For that reason—the gobs and gobs of storage that traditional hard drives offer—we can’t write off the hard drive entirely. Some SSD users may also be turned off by reports of slowdowns when transferring large files, or the risk of catastrophic failure. (Fortunately, current-generation SSDs have solved the latter problem.)
What the pricing argument also assumes is that consumers will instinctively recognize the advantages of an SSD, and gravitate toward notebooks that include them. Jim Handy of Objective Analysis thinks that won’t always be necessarily true. “I’m thinking of doctors, lawyers, schoolteachers, and firefighters,” he said, who buy on considerations like price, the processor speed, and the amount of storage—not the storage technology.
Offer a laptop with a 1TB hard drive for the same price as one with a 256GB SSD, and the average consumer will likely gravitate to the larger drive, Handy said. “These people are not even aware of the differences between a hard drive and an SSD,” he said.
For now, hard drive makers adhere to the “give ‘em more” argument: For about $100, you can currently buy a 3TB internal hard drive, far more than the 300GB worth of SSD storage $100 currently buys.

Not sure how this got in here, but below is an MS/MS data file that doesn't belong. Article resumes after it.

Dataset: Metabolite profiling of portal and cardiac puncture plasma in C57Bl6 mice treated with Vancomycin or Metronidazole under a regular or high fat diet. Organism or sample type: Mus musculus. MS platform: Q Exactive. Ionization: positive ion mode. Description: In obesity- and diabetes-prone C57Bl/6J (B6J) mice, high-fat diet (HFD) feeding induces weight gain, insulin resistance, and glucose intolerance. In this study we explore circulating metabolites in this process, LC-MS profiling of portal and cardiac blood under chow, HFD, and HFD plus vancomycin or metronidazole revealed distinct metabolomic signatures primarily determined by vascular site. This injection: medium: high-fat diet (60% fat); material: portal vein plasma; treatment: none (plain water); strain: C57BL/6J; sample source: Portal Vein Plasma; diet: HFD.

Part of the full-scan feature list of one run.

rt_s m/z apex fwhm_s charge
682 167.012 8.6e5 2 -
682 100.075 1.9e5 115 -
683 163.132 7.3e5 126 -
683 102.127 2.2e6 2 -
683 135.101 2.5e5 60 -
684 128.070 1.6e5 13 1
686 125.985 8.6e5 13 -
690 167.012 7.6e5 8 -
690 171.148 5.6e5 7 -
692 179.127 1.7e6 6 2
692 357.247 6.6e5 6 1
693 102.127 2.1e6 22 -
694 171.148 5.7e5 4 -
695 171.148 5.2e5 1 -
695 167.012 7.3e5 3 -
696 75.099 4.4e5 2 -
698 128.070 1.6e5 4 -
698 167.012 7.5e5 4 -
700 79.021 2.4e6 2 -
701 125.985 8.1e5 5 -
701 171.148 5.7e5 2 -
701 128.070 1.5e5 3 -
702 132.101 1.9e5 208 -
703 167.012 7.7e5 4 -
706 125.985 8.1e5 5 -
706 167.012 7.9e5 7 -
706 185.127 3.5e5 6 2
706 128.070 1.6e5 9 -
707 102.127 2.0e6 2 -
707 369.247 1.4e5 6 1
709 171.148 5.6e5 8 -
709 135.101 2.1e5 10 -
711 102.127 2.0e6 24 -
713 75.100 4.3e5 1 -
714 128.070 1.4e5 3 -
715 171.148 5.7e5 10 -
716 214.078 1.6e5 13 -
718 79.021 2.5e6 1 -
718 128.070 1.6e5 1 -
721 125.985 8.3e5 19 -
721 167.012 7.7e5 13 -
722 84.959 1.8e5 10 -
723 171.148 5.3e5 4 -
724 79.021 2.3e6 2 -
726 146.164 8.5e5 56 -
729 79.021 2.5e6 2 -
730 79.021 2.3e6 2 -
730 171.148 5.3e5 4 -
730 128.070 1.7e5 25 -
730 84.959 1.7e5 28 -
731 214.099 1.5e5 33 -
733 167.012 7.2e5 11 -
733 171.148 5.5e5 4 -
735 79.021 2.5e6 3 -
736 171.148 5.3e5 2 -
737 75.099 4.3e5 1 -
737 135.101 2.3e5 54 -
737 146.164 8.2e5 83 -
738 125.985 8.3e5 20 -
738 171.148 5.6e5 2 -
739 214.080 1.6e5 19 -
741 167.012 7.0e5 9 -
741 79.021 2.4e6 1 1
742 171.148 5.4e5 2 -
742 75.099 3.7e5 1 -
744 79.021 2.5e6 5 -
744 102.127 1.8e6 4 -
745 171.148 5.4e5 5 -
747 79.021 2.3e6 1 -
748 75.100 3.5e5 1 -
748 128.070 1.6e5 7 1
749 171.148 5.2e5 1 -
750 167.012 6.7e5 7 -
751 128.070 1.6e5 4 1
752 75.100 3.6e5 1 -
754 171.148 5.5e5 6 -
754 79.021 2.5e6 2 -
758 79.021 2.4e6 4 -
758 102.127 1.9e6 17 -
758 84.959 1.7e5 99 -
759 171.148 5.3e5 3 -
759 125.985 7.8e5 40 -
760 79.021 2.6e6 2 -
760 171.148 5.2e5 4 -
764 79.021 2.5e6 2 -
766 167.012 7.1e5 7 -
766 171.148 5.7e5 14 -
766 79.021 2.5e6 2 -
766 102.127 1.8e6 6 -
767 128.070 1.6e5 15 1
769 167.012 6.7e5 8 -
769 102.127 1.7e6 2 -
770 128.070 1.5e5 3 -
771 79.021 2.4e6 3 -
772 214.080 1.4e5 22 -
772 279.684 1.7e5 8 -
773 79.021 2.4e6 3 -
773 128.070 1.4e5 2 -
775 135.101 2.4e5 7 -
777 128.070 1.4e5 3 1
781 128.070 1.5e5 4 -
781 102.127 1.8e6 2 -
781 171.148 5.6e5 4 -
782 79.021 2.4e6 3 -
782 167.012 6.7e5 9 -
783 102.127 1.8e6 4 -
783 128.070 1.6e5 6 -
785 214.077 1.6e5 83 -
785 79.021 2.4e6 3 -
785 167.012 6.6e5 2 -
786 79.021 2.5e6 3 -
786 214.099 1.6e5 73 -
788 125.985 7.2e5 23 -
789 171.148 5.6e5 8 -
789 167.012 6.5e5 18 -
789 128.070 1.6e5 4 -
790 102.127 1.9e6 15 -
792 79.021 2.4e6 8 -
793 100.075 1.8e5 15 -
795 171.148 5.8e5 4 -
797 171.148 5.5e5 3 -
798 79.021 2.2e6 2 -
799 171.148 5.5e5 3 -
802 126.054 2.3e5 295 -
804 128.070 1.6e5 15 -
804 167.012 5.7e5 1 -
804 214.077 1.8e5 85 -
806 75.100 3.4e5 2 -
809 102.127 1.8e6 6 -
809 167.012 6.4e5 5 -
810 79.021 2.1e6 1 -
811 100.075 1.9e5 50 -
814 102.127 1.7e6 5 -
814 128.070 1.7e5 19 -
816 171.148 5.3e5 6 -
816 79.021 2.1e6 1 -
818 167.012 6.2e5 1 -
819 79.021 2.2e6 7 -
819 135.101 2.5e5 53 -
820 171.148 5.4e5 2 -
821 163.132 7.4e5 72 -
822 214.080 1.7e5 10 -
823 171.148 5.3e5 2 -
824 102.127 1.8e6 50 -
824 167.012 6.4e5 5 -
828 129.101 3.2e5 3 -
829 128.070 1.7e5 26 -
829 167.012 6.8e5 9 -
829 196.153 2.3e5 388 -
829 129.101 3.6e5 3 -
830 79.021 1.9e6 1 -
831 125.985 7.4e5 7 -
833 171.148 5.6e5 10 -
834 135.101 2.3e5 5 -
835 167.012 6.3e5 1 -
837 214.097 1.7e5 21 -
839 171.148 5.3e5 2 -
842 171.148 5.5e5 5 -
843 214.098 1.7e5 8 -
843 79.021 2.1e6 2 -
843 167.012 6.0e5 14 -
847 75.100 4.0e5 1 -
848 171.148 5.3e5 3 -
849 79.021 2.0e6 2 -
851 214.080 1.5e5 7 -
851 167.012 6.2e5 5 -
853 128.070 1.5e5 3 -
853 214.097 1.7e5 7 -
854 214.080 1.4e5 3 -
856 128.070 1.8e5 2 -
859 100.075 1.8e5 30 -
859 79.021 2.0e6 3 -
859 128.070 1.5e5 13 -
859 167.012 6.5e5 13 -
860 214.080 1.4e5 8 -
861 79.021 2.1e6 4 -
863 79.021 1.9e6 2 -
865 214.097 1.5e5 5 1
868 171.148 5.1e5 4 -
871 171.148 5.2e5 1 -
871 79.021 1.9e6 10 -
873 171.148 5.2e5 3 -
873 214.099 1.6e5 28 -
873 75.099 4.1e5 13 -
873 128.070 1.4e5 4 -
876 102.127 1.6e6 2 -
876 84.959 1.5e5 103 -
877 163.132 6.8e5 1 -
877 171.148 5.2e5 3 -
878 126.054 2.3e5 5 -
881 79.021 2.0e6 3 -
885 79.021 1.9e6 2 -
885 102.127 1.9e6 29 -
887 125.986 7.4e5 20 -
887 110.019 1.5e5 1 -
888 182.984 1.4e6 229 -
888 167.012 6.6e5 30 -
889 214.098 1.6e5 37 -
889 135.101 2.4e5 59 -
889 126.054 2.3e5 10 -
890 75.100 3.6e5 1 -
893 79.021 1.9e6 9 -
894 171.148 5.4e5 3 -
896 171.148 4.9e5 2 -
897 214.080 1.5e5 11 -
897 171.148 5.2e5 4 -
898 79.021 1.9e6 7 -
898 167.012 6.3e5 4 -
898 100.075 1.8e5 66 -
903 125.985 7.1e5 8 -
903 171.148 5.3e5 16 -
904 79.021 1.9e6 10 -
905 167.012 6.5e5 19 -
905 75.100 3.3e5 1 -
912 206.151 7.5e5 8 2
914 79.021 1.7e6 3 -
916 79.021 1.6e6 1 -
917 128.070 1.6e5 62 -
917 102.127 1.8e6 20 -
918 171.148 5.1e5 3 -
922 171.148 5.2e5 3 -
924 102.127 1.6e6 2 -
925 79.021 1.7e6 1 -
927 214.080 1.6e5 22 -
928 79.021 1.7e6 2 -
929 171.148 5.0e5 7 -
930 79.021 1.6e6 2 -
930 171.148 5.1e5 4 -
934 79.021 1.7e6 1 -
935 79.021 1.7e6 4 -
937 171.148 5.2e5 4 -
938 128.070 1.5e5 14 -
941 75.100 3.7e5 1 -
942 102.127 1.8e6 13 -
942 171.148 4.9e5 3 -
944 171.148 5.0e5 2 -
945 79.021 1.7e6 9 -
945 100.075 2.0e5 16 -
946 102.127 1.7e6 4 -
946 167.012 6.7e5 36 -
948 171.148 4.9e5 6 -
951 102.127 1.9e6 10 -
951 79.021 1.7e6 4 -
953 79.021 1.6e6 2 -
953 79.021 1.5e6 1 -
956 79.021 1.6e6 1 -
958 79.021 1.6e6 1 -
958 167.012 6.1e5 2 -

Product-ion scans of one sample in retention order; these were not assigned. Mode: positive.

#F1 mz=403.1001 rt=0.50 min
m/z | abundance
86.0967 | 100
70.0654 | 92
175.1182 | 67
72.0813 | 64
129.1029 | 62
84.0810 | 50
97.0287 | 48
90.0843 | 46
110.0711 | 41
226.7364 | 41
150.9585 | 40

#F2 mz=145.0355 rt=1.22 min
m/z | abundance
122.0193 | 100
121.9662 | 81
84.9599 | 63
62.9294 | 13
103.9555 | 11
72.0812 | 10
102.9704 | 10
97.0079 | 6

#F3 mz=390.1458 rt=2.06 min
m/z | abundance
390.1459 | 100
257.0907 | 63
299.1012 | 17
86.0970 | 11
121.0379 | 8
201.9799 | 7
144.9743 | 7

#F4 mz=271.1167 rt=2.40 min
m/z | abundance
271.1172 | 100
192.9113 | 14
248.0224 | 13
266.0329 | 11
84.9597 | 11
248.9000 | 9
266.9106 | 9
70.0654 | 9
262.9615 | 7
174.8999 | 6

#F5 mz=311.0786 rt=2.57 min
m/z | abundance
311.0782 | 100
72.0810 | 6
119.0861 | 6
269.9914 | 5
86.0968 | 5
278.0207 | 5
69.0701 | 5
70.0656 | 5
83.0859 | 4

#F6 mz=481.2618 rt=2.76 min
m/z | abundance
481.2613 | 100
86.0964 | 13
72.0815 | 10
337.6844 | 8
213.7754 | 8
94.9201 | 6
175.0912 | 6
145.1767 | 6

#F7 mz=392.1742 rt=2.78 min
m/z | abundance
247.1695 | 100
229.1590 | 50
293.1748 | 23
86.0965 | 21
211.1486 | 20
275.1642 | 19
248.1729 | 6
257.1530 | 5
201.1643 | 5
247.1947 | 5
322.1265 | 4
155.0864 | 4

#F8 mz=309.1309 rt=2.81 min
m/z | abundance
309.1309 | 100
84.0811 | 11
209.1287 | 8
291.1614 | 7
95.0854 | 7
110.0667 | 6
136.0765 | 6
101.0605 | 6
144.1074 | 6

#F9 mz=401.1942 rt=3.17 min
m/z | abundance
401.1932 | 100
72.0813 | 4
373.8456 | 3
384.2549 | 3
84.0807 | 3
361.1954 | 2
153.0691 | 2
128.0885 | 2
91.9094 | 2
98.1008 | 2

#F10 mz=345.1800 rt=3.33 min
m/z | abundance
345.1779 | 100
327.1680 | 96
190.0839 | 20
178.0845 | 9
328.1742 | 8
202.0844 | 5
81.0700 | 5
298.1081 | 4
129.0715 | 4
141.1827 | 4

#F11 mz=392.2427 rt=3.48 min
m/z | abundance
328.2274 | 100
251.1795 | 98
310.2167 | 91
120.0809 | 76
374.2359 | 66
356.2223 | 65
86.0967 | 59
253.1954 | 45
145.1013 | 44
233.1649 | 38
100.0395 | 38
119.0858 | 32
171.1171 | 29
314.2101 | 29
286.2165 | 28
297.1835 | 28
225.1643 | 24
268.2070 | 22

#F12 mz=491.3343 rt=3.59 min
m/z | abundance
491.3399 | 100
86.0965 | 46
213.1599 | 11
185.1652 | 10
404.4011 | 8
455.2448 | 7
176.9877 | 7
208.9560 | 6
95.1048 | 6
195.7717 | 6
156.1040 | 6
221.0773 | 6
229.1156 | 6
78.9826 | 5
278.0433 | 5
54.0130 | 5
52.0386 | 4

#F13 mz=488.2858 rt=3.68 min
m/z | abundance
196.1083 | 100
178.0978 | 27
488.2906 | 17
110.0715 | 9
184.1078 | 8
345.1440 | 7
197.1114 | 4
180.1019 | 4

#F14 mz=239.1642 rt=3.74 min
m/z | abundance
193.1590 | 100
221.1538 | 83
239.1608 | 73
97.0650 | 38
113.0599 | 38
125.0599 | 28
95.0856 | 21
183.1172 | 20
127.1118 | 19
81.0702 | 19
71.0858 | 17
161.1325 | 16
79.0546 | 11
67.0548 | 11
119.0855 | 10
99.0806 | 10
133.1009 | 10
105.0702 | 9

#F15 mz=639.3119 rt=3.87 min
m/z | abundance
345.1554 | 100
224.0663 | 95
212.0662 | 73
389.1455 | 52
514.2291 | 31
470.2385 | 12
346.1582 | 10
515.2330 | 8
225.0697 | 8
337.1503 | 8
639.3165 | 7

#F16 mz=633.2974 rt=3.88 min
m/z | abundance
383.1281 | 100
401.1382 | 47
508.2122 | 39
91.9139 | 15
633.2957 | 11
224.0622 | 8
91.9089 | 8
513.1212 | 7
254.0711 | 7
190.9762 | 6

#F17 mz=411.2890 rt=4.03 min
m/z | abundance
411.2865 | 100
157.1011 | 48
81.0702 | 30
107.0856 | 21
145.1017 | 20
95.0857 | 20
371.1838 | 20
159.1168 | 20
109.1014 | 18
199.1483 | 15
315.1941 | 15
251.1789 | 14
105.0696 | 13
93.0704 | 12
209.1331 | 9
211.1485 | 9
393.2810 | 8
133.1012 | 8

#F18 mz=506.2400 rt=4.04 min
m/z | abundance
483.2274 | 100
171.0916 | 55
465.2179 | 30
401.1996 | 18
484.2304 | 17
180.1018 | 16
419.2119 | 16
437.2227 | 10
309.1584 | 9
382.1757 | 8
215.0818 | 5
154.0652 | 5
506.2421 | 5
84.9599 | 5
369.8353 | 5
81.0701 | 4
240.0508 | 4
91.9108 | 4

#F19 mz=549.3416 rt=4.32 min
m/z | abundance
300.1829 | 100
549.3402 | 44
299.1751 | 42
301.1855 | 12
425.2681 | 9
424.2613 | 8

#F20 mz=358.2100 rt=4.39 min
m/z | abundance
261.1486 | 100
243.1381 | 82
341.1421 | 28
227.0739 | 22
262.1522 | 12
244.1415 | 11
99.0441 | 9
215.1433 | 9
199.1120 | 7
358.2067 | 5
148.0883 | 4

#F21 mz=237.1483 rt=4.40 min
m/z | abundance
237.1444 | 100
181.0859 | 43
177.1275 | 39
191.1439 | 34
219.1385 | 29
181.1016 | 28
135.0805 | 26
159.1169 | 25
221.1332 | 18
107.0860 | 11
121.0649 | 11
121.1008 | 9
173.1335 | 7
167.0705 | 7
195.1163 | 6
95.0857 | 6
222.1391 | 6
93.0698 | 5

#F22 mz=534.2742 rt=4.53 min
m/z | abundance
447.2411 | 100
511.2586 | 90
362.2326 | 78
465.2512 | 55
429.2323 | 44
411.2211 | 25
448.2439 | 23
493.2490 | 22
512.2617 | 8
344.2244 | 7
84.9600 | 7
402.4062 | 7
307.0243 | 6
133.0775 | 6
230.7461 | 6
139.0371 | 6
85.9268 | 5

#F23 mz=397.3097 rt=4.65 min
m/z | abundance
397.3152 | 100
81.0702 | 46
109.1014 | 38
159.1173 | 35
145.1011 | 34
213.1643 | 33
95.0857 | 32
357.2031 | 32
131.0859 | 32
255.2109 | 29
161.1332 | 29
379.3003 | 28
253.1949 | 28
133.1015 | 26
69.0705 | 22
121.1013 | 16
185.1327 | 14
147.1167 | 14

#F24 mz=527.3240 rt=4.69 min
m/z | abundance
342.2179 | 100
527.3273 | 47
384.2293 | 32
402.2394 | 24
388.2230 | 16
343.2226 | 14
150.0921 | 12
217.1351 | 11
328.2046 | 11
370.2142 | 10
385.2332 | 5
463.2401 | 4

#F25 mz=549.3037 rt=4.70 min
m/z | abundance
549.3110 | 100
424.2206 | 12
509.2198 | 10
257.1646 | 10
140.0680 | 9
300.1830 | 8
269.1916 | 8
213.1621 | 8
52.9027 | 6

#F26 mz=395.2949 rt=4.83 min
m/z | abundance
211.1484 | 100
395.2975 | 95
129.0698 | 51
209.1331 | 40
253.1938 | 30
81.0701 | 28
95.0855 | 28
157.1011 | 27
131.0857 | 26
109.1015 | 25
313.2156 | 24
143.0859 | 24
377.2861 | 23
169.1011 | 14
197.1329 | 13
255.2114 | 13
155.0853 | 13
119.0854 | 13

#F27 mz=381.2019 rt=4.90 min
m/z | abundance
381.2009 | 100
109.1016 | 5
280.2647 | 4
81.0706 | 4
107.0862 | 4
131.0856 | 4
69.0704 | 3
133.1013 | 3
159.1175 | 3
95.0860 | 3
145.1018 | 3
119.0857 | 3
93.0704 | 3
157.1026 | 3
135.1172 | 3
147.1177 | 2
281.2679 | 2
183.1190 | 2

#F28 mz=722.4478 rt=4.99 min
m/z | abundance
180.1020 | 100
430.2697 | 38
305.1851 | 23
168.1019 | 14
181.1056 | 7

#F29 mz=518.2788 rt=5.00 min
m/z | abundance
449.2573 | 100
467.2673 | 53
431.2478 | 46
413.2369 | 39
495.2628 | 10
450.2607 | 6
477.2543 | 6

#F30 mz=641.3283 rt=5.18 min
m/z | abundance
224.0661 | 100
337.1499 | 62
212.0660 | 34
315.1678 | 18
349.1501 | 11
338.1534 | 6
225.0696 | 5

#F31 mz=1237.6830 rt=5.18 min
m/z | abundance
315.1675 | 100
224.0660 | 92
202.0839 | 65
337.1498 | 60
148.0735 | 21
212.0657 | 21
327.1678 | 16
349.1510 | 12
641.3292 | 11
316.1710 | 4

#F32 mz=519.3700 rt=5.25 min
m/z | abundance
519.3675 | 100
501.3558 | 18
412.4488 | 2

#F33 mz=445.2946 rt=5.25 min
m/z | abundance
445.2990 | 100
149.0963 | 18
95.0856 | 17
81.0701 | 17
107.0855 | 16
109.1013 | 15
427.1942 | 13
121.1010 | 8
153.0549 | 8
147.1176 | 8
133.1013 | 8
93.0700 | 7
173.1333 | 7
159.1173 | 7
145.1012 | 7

Technologies like HAMR optically-assisted hard drive technology could ship in volume next year, pushing hard drive capacities to 30TB and disrupting the price-per-gigabyte of hard drives yet again. But traditional hard drive vendors have also seen the writing on the wall: Seagate bought Samsung’s SSD business for $1.4 billion in 2011, and Western Digital has bought SSD makers STEC and Virident.
The “good-enough” argument
Extrapolating forecasts is always risky, and the data compiled by TrendForce and Objective Analysis differs somewhat. But the downward trend is clear: Unless the hard drive industry can cut its manufacturing costs, it appears that eventually SSDs will become more cost-effective than traditional hard drives in the notebook space. At that point, then, we should expect those hard drives to disappear.
There will be exceptions, of course. It’s not hard to believe that gaming notebooks will offer roomy hard drives as an option. Some movie services, such as Microsoft, allow you to download the film to your notebook’s hard drive, and business travelers might cache a bunch of movies for a transoceanic flight. Still, these will probably prove to be the exception, rather than the rule.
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